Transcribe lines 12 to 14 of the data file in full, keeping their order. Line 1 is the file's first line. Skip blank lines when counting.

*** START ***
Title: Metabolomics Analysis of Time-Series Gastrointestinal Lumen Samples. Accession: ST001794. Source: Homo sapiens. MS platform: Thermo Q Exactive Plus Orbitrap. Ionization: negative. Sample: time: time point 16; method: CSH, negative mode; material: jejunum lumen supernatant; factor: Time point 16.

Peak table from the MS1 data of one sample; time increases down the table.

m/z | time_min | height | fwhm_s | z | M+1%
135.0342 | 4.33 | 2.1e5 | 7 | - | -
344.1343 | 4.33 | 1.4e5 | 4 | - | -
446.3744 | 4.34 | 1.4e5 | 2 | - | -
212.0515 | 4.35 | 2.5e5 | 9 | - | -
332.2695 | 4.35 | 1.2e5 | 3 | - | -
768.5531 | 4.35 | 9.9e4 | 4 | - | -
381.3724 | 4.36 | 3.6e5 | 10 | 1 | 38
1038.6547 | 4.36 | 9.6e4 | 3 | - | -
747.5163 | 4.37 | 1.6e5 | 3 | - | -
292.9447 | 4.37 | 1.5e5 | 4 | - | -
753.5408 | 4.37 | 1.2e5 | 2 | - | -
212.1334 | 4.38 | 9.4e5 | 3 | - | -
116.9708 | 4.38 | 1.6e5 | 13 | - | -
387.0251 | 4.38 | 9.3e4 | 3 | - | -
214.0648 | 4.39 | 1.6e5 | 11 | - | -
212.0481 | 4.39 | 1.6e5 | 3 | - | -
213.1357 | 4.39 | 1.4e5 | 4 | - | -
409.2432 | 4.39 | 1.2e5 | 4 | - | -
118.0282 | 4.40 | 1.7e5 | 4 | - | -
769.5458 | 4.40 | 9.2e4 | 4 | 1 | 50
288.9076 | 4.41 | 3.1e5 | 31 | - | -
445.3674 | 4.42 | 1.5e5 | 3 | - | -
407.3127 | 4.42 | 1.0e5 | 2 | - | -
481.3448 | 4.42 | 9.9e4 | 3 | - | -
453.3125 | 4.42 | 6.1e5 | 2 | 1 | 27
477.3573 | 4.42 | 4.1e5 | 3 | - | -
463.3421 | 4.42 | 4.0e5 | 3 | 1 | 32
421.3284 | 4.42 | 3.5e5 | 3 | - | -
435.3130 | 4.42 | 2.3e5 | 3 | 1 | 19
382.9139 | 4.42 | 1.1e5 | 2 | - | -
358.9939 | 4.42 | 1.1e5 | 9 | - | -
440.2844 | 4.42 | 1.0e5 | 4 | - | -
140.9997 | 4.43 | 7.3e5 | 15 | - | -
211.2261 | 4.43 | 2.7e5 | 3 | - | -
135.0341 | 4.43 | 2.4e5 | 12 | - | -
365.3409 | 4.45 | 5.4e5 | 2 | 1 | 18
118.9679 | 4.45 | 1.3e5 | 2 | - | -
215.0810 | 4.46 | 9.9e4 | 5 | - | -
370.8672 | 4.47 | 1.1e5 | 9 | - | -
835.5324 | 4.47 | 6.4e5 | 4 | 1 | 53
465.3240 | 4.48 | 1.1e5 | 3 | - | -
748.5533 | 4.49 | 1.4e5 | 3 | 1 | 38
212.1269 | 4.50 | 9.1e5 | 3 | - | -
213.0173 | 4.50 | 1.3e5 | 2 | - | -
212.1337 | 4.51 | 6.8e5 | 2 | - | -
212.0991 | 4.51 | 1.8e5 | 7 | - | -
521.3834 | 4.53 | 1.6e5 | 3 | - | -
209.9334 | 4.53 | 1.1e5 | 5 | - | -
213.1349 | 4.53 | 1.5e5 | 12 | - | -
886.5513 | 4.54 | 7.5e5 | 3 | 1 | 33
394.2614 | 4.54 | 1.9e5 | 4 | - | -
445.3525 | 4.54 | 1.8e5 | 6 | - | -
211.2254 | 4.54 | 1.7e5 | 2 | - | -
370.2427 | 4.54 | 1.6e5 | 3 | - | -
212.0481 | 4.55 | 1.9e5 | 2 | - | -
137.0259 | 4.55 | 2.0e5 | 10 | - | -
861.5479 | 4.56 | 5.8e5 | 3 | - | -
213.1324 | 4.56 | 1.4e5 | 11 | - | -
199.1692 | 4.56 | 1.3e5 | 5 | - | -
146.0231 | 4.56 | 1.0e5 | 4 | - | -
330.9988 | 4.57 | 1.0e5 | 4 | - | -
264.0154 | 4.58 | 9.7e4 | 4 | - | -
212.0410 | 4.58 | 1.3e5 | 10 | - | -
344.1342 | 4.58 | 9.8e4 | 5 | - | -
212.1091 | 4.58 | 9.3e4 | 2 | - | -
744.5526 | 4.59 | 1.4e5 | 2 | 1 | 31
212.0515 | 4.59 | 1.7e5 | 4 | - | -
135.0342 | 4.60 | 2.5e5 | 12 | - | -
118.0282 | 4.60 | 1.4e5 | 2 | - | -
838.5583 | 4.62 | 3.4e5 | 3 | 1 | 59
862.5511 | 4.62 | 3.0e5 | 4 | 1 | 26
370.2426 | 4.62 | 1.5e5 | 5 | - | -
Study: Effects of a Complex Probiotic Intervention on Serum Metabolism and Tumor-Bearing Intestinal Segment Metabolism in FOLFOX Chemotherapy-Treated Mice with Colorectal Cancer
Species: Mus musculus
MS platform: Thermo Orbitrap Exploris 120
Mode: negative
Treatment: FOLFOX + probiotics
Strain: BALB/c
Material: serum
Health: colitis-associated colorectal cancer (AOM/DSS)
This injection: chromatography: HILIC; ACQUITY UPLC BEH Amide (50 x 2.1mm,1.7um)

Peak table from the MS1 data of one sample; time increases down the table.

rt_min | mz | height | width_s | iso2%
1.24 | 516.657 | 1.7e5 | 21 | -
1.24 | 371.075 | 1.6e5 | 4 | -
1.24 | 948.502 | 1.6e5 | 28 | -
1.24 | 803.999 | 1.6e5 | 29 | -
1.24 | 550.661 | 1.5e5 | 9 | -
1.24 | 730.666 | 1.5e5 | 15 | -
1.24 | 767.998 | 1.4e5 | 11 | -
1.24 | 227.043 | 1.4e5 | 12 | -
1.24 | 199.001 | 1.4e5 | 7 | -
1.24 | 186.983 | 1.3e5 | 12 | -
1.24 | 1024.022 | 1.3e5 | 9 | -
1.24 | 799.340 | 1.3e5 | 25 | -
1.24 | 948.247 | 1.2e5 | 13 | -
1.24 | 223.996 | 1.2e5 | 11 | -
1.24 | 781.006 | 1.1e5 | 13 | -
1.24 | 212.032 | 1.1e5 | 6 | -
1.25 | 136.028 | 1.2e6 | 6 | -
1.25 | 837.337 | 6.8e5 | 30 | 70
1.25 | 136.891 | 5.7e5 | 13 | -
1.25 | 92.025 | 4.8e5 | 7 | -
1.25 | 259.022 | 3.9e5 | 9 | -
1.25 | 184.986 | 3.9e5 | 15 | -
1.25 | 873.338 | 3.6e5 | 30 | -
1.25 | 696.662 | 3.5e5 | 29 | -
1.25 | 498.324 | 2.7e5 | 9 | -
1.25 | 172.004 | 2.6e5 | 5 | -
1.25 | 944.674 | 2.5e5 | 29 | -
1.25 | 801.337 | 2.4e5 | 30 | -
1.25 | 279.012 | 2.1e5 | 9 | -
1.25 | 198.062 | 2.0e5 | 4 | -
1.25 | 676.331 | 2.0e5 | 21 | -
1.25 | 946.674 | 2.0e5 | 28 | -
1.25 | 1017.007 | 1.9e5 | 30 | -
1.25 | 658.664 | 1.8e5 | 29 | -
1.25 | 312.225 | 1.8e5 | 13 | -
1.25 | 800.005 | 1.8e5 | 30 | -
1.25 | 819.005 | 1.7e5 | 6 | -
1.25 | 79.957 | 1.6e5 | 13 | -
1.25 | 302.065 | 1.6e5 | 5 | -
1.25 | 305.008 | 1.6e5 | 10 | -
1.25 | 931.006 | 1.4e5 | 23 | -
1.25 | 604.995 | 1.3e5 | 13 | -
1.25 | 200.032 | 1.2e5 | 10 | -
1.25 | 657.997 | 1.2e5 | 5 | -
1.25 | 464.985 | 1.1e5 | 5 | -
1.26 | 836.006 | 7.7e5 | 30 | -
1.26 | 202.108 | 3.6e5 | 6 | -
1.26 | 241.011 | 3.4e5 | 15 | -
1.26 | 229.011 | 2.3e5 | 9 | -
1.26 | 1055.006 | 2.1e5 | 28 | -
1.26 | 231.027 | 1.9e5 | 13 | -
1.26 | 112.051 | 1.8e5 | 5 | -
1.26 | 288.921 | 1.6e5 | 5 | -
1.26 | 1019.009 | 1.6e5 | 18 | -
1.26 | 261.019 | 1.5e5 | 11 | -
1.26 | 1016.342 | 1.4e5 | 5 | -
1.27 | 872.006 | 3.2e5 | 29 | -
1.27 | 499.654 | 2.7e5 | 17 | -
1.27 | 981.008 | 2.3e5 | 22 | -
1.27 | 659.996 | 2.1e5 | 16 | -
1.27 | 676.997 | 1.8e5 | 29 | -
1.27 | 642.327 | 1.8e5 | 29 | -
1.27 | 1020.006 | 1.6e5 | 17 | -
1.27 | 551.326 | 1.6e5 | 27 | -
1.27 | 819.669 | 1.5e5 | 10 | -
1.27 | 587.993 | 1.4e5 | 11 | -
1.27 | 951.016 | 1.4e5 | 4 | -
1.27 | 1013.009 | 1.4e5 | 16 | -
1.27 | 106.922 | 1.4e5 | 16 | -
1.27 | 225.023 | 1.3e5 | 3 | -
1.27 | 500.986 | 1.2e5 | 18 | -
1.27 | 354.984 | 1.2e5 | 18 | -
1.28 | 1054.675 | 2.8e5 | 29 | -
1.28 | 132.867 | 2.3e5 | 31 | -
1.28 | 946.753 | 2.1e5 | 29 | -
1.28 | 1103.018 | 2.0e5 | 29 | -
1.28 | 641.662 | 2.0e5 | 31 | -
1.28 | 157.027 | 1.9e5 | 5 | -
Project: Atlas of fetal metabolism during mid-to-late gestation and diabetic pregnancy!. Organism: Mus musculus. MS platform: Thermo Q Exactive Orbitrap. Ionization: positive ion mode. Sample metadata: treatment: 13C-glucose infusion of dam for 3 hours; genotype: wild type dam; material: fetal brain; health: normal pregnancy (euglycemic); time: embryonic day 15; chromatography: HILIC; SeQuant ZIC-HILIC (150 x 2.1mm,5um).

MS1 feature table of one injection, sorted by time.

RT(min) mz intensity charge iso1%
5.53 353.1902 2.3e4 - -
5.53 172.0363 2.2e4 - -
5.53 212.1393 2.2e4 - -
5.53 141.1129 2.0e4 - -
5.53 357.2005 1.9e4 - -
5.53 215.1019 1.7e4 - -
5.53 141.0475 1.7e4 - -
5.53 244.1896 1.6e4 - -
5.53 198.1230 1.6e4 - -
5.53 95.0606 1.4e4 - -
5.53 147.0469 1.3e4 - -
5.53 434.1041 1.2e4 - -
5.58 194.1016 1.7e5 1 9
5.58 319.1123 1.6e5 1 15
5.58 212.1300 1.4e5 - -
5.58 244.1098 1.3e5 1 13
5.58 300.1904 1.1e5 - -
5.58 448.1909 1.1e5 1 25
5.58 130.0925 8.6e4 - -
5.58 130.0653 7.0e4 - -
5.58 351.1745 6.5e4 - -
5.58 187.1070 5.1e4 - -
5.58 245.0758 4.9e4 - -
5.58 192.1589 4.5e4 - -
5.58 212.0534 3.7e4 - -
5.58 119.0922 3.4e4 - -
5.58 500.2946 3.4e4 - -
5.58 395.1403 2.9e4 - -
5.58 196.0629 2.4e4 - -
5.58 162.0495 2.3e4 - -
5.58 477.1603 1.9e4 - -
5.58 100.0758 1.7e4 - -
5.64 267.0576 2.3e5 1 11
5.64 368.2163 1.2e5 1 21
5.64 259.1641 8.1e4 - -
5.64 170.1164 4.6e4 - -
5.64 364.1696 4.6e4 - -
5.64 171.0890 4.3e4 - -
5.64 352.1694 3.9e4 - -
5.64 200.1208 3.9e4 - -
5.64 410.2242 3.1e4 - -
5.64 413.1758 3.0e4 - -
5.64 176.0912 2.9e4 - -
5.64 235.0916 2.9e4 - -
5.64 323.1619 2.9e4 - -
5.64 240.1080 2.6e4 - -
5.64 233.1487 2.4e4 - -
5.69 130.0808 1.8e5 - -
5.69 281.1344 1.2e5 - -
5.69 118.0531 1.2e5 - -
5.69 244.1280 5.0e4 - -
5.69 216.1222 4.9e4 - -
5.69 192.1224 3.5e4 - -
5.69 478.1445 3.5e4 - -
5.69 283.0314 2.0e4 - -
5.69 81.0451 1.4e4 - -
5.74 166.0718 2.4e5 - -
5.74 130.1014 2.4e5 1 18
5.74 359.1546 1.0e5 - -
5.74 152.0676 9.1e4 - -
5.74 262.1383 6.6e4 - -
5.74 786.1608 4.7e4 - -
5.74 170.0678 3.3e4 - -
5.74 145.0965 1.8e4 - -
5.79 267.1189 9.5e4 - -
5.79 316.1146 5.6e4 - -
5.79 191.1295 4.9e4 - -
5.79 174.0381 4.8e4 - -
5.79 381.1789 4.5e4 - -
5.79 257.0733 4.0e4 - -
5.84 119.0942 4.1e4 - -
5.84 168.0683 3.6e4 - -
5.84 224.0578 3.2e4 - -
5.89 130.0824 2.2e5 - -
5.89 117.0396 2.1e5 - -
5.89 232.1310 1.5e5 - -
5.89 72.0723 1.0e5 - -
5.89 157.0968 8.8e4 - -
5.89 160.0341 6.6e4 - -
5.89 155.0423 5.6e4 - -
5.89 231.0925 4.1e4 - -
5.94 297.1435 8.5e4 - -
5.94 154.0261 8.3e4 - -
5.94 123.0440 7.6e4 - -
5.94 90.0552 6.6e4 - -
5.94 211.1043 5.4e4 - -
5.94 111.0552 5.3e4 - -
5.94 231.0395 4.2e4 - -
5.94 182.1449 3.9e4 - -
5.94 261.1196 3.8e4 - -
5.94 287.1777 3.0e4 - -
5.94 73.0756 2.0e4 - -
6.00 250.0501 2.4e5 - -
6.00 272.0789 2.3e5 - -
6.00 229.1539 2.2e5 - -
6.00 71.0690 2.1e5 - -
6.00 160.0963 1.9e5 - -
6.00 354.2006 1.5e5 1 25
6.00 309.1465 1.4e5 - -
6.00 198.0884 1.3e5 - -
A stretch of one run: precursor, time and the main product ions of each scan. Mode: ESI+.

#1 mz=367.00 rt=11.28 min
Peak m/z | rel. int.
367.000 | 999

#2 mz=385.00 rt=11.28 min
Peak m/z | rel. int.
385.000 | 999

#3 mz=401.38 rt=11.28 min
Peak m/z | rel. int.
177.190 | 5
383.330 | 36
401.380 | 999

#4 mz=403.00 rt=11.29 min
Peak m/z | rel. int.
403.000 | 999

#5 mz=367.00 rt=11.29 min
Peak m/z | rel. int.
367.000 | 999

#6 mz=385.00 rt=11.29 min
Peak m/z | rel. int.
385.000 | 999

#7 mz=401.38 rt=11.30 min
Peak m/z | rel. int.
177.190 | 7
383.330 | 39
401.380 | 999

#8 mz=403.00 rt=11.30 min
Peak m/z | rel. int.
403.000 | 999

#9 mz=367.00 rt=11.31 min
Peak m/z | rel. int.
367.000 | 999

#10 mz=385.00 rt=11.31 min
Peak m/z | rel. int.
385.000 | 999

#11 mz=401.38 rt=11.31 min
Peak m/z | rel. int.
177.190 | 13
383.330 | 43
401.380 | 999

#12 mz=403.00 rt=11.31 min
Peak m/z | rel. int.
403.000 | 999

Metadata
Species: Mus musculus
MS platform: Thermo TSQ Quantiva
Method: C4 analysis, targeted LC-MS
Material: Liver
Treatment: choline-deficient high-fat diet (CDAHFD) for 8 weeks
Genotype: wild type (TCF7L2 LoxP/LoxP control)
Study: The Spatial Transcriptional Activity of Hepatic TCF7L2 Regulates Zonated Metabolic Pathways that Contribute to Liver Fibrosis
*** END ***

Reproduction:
747.5163 | 4.37 | 1.6e5 | 3 | - | -
292.9447 | 4.37 | 1.5e5 | 4 | - | -
753.5408 | 4.37 | 1.2e5 | 2 | - | -